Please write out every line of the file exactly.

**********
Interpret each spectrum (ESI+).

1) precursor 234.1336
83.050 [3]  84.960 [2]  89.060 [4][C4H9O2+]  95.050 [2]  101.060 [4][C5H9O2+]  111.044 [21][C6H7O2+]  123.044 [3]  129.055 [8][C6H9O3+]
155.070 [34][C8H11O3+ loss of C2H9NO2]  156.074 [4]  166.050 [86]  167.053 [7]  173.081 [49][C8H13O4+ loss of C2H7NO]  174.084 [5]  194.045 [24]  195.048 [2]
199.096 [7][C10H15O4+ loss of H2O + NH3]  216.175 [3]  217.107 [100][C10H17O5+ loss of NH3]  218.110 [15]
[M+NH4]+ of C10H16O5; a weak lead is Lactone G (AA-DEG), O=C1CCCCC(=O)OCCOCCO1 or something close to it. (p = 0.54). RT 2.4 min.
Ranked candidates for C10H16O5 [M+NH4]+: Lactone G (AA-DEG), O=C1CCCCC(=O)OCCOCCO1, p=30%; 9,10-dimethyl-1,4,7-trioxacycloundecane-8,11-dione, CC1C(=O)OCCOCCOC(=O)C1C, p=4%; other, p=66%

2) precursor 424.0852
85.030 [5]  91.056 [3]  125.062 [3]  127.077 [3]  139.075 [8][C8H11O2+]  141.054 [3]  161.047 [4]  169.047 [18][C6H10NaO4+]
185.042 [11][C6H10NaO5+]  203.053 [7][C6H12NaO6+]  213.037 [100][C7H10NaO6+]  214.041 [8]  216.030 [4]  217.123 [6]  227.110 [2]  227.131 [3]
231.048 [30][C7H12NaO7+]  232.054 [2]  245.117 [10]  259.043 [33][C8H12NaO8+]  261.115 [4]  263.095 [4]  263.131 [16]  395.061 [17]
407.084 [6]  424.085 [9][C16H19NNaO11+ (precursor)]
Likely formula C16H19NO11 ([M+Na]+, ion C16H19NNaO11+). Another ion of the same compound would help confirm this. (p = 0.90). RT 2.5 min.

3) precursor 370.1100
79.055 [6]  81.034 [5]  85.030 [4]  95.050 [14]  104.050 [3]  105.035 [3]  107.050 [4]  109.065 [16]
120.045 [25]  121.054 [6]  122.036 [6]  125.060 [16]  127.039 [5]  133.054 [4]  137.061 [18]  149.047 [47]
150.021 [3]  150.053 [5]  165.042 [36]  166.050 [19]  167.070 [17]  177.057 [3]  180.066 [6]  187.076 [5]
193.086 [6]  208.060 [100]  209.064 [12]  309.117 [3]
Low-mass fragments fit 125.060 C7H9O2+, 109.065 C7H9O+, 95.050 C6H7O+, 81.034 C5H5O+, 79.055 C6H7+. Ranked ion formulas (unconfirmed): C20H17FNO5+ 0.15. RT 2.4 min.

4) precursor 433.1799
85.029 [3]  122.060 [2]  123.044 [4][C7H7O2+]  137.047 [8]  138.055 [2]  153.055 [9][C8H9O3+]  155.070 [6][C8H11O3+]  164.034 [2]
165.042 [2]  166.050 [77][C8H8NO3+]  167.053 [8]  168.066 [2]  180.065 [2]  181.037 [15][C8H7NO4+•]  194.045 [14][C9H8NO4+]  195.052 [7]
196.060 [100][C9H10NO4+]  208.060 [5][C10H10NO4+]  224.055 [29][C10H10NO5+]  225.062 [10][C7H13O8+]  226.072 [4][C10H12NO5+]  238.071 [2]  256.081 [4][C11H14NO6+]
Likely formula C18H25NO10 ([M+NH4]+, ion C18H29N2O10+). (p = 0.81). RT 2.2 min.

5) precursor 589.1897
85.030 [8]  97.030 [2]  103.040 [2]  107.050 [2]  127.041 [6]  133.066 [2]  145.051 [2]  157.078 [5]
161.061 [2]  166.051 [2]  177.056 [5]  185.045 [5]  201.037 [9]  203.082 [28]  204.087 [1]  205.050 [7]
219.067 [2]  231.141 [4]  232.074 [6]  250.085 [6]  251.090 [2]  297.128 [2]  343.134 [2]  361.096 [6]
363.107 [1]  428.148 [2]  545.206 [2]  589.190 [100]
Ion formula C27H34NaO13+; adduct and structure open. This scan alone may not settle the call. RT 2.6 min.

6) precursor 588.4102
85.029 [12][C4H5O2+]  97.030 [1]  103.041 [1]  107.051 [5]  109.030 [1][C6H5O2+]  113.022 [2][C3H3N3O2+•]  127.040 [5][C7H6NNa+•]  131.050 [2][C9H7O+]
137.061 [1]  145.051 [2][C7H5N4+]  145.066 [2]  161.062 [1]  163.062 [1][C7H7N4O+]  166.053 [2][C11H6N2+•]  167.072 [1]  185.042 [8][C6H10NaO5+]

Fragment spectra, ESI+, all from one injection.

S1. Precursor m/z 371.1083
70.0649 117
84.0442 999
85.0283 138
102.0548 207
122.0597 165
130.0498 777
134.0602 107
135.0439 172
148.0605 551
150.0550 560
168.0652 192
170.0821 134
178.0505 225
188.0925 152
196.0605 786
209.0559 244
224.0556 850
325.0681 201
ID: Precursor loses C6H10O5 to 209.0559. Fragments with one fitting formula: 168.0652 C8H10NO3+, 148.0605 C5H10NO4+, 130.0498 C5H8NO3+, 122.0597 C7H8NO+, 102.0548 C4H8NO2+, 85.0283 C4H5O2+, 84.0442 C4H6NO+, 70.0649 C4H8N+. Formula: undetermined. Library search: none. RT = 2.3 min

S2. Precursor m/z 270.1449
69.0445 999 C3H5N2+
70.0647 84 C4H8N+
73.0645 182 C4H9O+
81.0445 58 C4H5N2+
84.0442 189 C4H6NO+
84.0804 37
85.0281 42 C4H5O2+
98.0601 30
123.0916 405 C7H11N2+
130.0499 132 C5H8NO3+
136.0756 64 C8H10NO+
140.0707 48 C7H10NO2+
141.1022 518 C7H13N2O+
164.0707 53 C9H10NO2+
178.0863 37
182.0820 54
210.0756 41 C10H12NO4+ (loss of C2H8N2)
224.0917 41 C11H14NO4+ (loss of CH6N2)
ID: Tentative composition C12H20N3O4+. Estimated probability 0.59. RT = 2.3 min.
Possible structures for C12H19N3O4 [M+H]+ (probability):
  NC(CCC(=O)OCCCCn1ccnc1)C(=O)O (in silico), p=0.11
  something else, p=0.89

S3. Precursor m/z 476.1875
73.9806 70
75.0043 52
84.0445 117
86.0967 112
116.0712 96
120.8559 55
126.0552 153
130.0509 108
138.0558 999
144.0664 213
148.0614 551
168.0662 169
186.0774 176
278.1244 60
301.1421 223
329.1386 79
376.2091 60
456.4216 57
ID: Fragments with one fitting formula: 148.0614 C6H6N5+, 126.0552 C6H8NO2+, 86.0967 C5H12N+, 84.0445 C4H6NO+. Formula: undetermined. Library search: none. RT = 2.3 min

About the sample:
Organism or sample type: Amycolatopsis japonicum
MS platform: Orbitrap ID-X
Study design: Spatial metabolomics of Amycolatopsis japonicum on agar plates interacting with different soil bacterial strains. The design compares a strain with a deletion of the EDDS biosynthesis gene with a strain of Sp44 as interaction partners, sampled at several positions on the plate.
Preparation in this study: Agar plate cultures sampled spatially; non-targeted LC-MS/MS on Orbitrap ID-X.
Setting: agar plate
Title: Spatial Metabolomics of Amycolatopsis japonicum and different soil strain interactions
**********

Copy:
Interpret each spectrum (ESI+).

1) precursor 234.1336
83.050 [3]  84.960 [2]  89.060 [4][C4H9O2+]  95.050 [2]  101.060 [4][C5H9O2+]  111.044 [21][C6H7O2+]  123.044 [3]  129.055 [8][C6H9O3+]
155.070 [34][C8H11O3+ loss of C2H9NO2]  156.074 [4]  166.050 [86]  167.053 [7]  173.081 [49][C8H13O4+ loss of C2H7NO]  174.084 [5]  194.045 [24]  195.048 [2]
199.096 [7][C10H15O4+ loss of H2O + NH3]  216.175 [3]  217.107 [100][C10H17O5+ loss of NH3]  218.110 [15]
[M+NH4]+ of C10H16O5; a weak lead is Lactone G (AA-DEG), O=C1CCCCC(=O)OCCOCCO1 or something close to it. (p = 0.54). RT 2.4 min.
Ranked candidates for C10H16O5 [M+NH4]+: Lactone G (AA-DEG), O=C1CCCCC(=O)OCCOCCO1, p=30%; 9,10-dimethyl-1,4,7-trioxacycloundecane-8,11-dione, CC1C(=O)OCCOCCOC(=O)C1C, p=4%; other, p=66%

2) precursor 424.0852
85.030 [5]  91.056 [3]  125.062 [3]  127.077 [3]  139.075 [8][C8H11O2+]  141.054 [3]  161.047 [4]  169.047 [18][C6H10NaO4+]
185.042 [11][C6H10NaO5+]  203.053 [7][C6H12NaO6+]  213.037 [100][C7H10NaO6+]  214.041 [8]  216.030 [4]  217.123 [6]  227.110 [2]  227.131 [3]
231.048 [30][C7H12NaO7+]  232.054 [2]  245.117 [10]  259.043 [33][C8H12NaO8+]  261.115 [4]  263.095 [4]  263.131 [16]  395.061 [17]
407.084 [6]  424.085 [9][C16H19NNaO11+ (precursor)]
Likely formula C16H19NO11 ([M+Na]+, ion C16H19NNaO11+). Another ion of the same compound would help confirm this. (p = 0.90). RT 2.5 min.

3) precursor 370.1100
79.055 [6]  81.034 [5]  85.030 [4]  95.050 [14]  104.050 [3]  105.035 [3]  107.050 [4]  109.065 [16]
120.045 [25]  121.054 [6]  122.036 [6]  125.060 [16]  127.039 [5]  133.054 [4]  137.061 [18]  149.047 [47]
150.021 [3]  150.053 [5]  165.042 [36]  166.050 [19]  167.070 [17]  177.057 [3]  180.066 [6]  187.076 [5]
193.086 [6]  208.060 [100]  209.064 [12]  309.117 [3]
Low-mass fragments fit 125.060 C7H9O2+, 109.065 C7H9O+, 95.050 C6H7O+, 81.034 C5H5O+, 79.055 C6H7+. Ranked ion formulas (unconfirmed): C20H17FNO5+ 0.15. RT 2.4 min.

4) precursor 433.1799
85.029 [3]  122.060 [2]  123.044 [4][C7H7O2+]  137.047 [8]  138.055 [2]  153.055 [9][C8H9O3+]  155.070 [6][C8H11O3+]  164.034 [2]
165.042 [2]  166.050 [77][C8H8NO3+]  167.053 [8]  168.066 [2]  180.065 [2]  181.037 [15][C8H7NO4+•]  194.045 [14][C9H8NO4+]  195.052 [7]
196.060 [100][C9H10NO4+]  208.060 [5][C10H10NO4+]  224.055 [29][C10H10NO5+]  225.062 [10][C7H13O8+]  226.072 [4][C10H12NO5+]  238.071 [2]  256.081 [4][C11H14NO6+]
Likely formula C18H25NO10 ([M+NH4]+, ion C18H29N2O10+). (p = 0.81). RT 2.2 min.

5) precursor 589.1897
85.030 [8]  97.030 [2]  103.040 [2]  107.050 [2]  127.041 [6]  133.066 [2]  145.051 [2]  157.078 [5]
161.061 [2]  166.051 [2]  177.056 [5]  185.045 [5]  201.037 [9]  203.082 [28]  204.087 [1]  205.050 [7]
219.067 [2]  231.141 [4]  232.074 [6]  250.085 [6]  251.090 [2]  297.128 [2]  343.134 [2]  361.096 [6]
363.107 [1]  428.148 [2]  545.206 [2]  589.190 [100]
Ion formula C27H34NaO13+; adduct and structure open. This scan alone may not settle the call. RT 2.6 min.

6) precursor 588.4102
85.029 [12][C4H5O2+]  97.030 [1]  103.041 [1]  107.051 [5]  109.030 [1][C6H5O2+]  113.022 [2][C3H3N3O2+•]  127.040 [5][C7H6NNa+•]  131.050 [2][C9H7O+]
137.061 [1]  145.051 [2][C7H5N4+]  145.066 [2]  161.062 [1]  163.062 [1][C7H7N4O+]  166.053 [2][C11H6N2+•]  167.072 [1]  185.042 [8][C6H10NaO5+]

Fragment spectra, ESI+, all from one injection.

S1. Precursor m/z 371.1083
70.0649 117
84.0442 999
85.0283 138
102.0548 207
122.0597 165
130.0498 777
134.0602 107
135.0439 172
148.0605 551
150.0550 560
168.0652 192
170.0821 134
178.0505 225
188.0925 152
196.0605 786
209.0559 244
224.0556 850
325.0681 201
ID: Precursor loses C6H10O5 to 209.0559. Fragments with one fitting formula: 168.0652 C8H10NO3+, 148.0605 C5H10NO4+, 130.0498 C5H8NO3+, 122.0597 C7H8NO+, 102.0548 C4H8NO2+, 85.0283 C4H5O2+, 84.0442 C4H6NO+, 70.0649 C4H8N+. Formula: undetermined. Library search: none. RT = 2.3 min

S2. Precursor m/z 270.1449
69.0445 999 C3H5N2+
70.0647 84 C4H8N+
73.0645 182 C4H9O+
81.0445 58 C4H5N2+
84.0442 189 C4H6NO+
84.0804 37
85.0281 42 C4H5O2+
98.0601 30
123.0916 405 C7H11N2+
130.0499 132 C5H8NO3+
136.0756 64 C8H10NO+
140.0707 48 C7H10NO2+
141.1022 518 C7H13N2O+
164.0707 53 C9H10NO2+
178.0863 37
182.0820 54
210.0756 41 C10H12NO4+ (loss of C2H8N2)
224.0917 41 C11H14NO4+ (loss of CH6N2)
ID: Tentative composition C12H20N3O4+. Estimated probability 0.59. RT = 2.3 min.
Possible structures for C12H19N3O4 [M+H]+ (probability):
  NC(CCC(=O)OCCCCn1ccnc1)C(=O)O (in silico), p=0.11
  something else, p=0.89

S3. Precursor m/z 476.1875
73.9806 70
75.0043 52
84.0445 117
86.0967 112
116.0712 96
120.8559 55
126.0552 153
130.0509 108
138.0558 999
144.0664 213
148.0614 551
168.0662 169
186.0774 176
278.1244 60
301.1421 223
329.1386 79
376.2091 60
456.4216 57
ID: Fragments with one fitting formula: 148.0614 C6H6N5+, 126.0552 C6H8NO2+, 86.0967 C5H12N+, 84.0445 C4H6NO+. Formula: undetermined. Library search: none. RT = 2.3 min

About the sample:
Organism or sample type: Amycolatopsis japonicum
MS platform: Orbitrap ID-X
Study design: Spatial metabolomics of Amycolatopsis japonicum on agar plates interacting with different soil bacterial strains. The design compares a strain with a deletion of the EDDS biosynthesis gene with a strain of Sp44 as interaction partners, sampled at several positions on the plate.
Preparation in this study: Agar plate cultures sampled spatially; non-targeted LC-MS/MS on Orbitrap ID-X.
Setting: agar plate
Title: Spatial Metabolomics of Amycolatopsis japonicum and different soil strain interactions